Not only are both clear horizon lines breaking through the top and bottom thirds of the frame but Adrian Brody's character is also near the upper-right axis.
You can also see this rule applied throughout the film.
The foreground of where the characters are walking creates a horizontal line along with the actual horizon.

The rule of thirds is prevalent throughout his career, especially in Anderson's films. Some examples are:
Here is a excerpt from the film, 'Moonrise Kingdom'. The chair tops and the heads of the actors are following the rule. You can also see that the actress in the black her prominent eye is located directly down the center of the frame. Man can this man compose a frame!

This is another example of portraiture guides she is placed dead center while the lighthouse that surrounds her has vertical lines on the left and right side of her following the rule of thirds.

While the cinematography is dead on these films wouldn't stand out without all of the other creative forces such as: Wes himself, Mark Friedberg the production design, and all the others who have invested their time and lives to make these films come to life and beyond. Lets give them a round of applause for their outstanding work.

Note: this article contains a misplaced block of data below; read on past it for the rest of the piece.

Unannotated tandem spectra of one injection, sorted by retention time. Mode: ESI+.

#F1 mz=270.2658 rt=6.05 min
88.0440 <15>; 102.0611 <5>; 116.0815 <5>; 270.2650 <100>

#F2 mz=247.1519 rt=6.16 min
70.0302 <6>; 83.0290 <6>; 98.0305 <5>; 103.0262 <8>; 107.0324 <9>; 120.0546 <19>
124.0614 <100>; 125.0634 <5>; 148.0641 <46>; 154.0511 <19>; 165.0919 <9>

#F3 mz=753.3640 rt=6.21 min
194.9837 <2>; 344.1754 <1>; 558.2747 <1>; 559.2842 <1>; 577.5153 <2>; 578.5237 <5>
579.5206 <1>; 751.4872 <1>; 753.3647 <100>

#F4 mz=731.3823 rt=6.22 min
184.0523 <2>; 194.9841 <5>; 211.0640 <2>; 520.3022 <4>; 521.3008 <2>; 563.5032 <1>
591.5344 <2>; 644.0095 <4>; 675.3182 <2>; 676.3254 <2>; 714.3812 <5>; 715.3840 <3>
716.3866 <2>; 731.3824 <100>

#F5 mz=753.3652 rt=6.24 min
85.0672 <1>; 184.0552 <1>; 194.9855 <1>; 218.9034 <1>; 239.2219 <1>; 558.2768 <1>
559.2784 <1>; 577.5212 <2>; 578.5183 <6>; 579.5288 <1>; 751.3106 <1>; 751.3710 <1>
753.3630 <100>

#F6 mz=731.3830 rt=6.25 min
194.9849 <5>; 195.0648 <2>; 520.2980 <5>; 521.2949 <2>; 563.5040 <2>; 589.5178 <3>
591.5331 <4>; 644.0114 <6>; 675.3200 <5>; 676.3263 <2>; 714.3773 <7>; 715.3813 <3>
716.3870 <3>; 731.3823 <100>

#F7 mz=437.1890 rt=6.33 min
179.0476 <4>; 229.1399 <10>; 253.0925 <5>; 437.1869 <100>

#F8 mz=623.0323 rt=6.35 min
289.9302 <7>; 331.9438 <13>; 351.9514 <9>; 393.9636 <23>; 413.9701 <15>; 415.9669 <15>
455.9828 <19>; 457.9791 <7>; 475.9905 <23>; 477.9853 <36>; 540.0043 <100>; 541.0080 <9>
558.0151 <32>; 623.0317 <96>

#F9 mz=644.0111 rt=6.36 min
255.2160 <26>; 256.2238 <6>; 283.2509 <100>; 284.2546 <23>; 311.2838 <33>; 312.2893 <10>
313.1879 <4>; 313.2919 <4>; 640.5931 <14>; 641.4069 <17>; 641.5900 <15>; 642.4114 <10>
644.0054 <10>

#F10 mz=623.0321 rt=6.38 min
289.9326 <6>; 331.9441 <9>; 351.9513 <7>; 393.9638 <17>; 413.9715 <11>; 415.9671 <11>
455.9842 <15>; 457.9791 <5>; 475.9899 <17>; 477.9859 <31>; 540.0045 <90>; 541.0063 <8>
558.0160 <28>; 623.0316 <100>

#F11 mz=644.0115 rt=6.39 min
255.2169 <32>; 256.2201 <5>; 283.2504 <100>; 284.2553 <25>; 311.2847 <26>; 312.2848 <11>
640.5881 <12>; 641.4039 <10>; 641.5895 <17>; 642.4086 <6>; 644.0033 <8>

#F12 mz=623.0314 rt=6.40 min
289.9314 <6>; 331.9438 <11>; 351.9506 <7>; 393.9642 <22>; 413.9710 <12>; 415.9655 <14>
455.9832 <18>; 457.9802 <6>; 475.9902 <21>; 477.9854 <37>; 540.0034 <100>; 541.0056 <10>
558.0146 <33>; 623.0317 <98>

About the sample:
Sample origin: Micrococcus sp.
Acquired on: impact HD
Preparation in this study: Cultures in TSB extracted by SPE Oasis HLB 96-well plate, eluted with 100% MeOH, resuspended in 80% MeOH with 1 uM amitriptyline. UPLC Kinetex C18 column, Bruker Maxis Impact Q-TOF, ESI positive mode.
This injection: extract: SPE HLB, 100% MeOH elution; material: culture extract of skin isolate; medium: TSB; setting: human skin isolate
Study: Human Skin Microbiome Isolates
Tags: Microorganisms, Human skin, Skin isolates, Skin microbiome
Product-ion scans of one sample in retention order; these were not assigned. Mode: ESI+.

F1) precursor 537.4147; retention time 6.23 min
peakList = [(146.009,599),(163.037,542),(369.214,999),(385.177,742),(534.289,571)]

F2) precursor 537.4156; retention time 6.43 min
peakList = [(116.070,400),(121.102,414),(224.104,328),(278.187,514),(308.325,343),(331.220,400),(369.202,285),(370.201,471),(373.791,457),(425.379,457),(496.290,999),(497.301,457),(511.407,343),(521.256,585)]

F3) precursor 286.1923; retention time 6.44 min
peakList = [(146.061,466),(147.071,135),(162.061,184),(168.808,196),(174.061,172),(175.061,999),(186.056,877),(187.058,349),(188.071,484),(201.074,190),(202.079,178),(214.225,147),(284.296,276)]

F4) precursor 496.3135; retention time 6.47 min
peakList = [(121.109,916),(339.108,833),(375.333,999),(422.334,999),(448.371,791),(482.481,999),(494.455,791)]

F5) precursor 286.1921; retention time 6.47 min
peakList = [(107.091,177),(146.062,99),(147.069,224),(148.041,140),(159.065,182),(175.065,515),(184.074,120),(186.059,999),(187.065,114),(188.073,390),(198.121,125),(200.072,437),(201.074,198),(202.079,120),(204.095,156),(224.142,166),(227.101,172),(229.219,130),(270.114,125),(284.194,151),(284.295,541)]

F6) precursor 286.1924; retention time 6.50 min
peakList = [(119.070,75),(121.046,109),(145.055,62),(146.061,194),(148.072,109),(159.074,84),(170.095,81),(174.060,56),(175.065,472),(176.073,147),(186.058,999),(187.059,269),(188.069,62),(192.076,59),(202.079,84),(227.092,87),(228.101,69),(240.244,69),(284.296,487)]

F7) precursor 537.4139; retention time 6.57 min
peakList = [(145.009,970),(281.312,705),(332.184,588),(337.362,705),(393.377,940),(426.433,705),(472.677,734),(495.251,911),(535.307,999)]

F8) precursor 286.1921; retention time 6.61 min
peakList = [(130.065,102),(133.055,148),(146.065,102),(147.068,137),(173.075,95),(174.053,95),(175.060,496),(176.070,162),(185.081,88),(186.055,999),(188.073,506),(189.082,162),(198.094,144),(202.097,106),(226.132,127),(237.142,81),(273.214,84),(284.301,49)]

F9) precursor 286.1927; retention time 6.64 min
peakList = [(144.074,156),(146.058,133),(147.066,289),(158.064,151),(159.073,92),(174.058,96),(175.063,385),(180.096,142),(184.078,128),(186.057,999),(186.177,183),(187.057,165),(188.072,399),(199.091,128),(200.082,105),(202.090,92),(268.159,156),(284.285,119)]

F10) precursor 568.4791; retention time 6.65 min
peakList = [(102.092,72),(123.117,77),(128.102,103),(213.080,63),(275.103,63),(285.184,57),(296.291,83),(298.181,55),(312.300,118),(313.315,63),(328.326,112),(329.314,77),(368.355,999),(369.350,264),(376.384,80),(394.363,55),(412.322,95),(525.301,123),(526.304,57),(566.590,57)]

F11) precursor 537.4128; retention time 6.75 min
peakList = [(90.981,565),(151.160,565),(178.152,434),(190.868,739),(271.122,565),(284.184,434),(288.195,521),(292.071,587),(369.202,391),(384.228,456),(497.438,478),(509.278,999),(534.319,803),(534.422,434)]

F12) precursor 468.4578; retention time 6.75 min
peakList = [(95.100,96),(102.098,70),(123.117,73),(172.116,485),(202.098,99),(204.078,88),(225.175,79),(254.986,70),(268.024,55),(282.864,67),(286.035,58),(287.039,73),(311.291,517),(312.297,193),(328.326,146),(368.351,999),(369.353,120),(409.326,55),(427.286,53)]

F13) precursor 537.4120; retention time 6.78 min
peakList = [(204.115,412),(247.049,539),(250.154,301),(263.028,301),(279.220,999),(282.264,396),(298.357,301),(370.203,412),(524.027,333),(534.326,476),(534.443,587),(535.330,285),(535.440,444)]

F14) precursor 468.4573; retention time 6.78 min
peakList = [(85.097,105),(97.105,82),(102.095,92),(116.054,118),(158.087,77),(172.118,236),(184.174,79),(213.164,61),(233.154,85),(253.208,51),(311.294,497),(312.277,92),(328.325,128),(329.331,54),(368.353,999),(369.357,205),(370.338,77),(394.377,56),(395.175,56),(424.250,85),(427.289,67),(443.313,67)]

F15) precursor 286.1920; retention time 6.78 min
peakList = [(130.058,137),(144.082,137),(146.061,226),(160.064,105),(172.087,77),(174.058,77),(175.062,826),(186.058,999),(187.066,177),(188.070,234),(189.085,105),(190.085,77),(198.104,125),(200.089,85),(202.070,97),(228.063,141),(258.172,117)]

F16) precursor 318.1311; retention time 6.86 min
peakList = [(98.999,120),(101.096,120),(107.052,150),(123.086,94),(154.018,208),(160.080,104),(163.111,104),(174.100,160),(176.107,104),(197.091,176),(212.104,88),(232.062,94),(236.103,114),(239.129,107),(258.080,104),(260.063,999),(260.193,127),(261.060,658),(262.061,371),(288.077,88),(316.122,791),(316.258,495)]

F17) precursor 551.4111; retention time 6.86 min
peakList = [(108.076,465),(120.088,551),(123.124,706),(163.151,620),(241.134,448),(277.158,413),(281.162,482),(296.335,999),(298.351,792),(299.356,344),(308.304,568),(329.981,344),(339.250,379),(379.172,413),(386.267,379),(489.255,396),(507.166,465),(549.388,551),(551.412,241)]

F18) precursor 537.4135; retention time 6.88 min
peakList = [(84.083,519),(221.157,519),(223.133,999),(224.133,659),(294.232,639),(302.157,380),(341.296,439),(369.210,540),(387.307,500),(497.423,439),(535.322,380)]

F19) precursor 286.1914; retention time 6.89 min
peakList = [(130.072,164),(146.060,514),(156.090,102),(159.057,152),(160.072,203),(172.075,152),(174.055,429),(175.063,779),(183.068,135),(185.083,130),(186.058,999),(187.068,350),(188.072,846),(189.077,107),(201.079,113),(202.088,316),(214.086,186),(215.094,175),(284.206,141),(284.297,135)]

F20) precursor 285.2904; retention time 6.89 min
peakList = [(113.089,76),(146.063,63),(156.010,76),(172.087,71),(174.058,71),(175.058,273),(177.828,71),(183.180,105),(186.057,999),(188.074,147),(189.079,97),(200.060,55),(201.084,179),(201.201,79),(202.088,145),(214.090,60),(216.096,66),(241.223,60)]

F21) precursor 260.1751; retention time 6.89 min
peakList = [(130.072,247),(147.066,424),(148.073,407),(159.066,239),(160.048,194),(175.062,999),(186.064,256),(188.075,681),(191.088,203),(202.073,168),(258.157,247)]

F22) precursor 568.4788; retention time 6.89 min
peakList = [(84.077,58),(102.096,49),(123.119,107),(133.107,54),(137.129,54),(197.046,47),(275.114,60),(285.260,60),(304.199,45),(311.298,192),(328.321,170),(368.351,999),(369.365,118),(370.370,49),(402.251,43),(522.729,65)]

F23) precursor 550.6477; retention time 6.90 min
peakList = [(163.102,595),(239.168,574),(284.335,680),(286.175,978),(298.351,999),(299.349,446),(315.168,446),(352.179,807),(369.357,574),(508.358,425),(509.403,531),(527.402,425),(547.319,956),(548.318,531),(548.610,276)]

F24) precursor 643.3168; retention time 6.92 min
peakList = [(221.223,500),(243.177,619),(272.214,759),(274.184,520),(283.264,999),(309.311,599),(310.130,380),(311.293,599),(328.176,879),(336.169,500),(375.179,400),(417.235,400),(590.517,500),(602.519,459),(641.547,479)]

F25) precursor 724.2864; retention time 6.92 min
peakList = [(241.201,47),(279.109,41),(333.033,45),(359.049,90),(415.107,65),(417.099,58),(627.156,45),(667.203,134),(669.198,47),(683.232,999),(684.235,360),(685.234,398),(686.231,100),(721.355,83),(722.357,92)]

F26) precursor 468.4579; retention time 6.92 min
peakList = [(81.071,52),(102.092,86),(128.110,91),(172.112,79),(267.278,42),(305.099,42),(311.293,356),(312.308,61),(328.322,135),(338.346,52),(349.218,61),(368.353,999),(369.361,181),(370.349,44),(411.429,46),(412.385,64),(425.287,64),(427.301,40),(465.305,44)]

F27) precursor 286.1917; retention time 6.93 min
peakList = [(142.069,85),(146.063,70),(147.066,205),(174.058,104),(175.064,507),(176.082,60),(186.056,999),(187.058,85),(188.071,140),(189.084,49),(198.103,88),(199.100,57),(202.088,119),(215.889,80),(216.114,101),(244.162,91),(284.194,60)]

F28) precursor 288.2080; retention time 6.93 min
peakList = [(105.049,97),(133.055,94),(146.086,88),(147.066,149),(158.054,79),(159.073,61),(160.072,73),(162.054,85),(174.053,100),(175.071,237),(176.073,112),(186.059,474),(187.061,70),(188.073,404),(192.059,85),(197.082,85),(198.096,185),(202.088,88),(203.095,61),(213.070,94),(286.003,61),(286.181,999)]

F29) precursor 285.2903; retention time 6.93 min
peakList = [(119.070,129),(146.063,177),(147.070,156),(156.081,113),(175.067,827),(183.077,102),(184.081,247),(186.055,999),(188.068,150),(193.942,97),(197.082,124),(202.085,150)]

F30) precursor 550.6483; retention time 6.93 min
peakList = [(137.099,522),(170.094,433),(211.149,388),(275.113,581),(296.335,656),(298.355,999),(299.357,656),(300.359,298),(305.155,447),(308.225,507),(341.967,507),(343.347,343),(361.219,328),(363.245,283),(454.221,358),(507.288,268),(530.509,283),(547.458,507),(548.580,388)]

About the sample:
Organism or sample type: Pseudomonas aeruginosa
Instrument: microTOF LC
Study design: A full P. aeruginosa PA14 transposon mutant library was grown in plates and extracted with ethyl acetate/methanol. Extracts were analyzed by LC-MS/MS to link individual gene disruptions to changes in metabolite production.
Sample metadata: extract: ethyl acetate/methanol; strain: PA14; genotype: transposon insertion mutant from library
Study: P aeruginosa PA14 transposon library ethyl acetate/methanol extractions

Thursday, October 20, 2016

Rule of Thirds

Things in this aren't aligned exactly to the rule of thirds. Though I do think it is pretty damn close for taking this in a moving vehicle. The sun which is taking up most of the spot light is positioned closely to an intersection of the top third and the most left third. While the horizon is positioned slightly higher than the lower third. There is also a small white dot in the lower-right third of the frame positioned near a telephone pole which brings attention to that.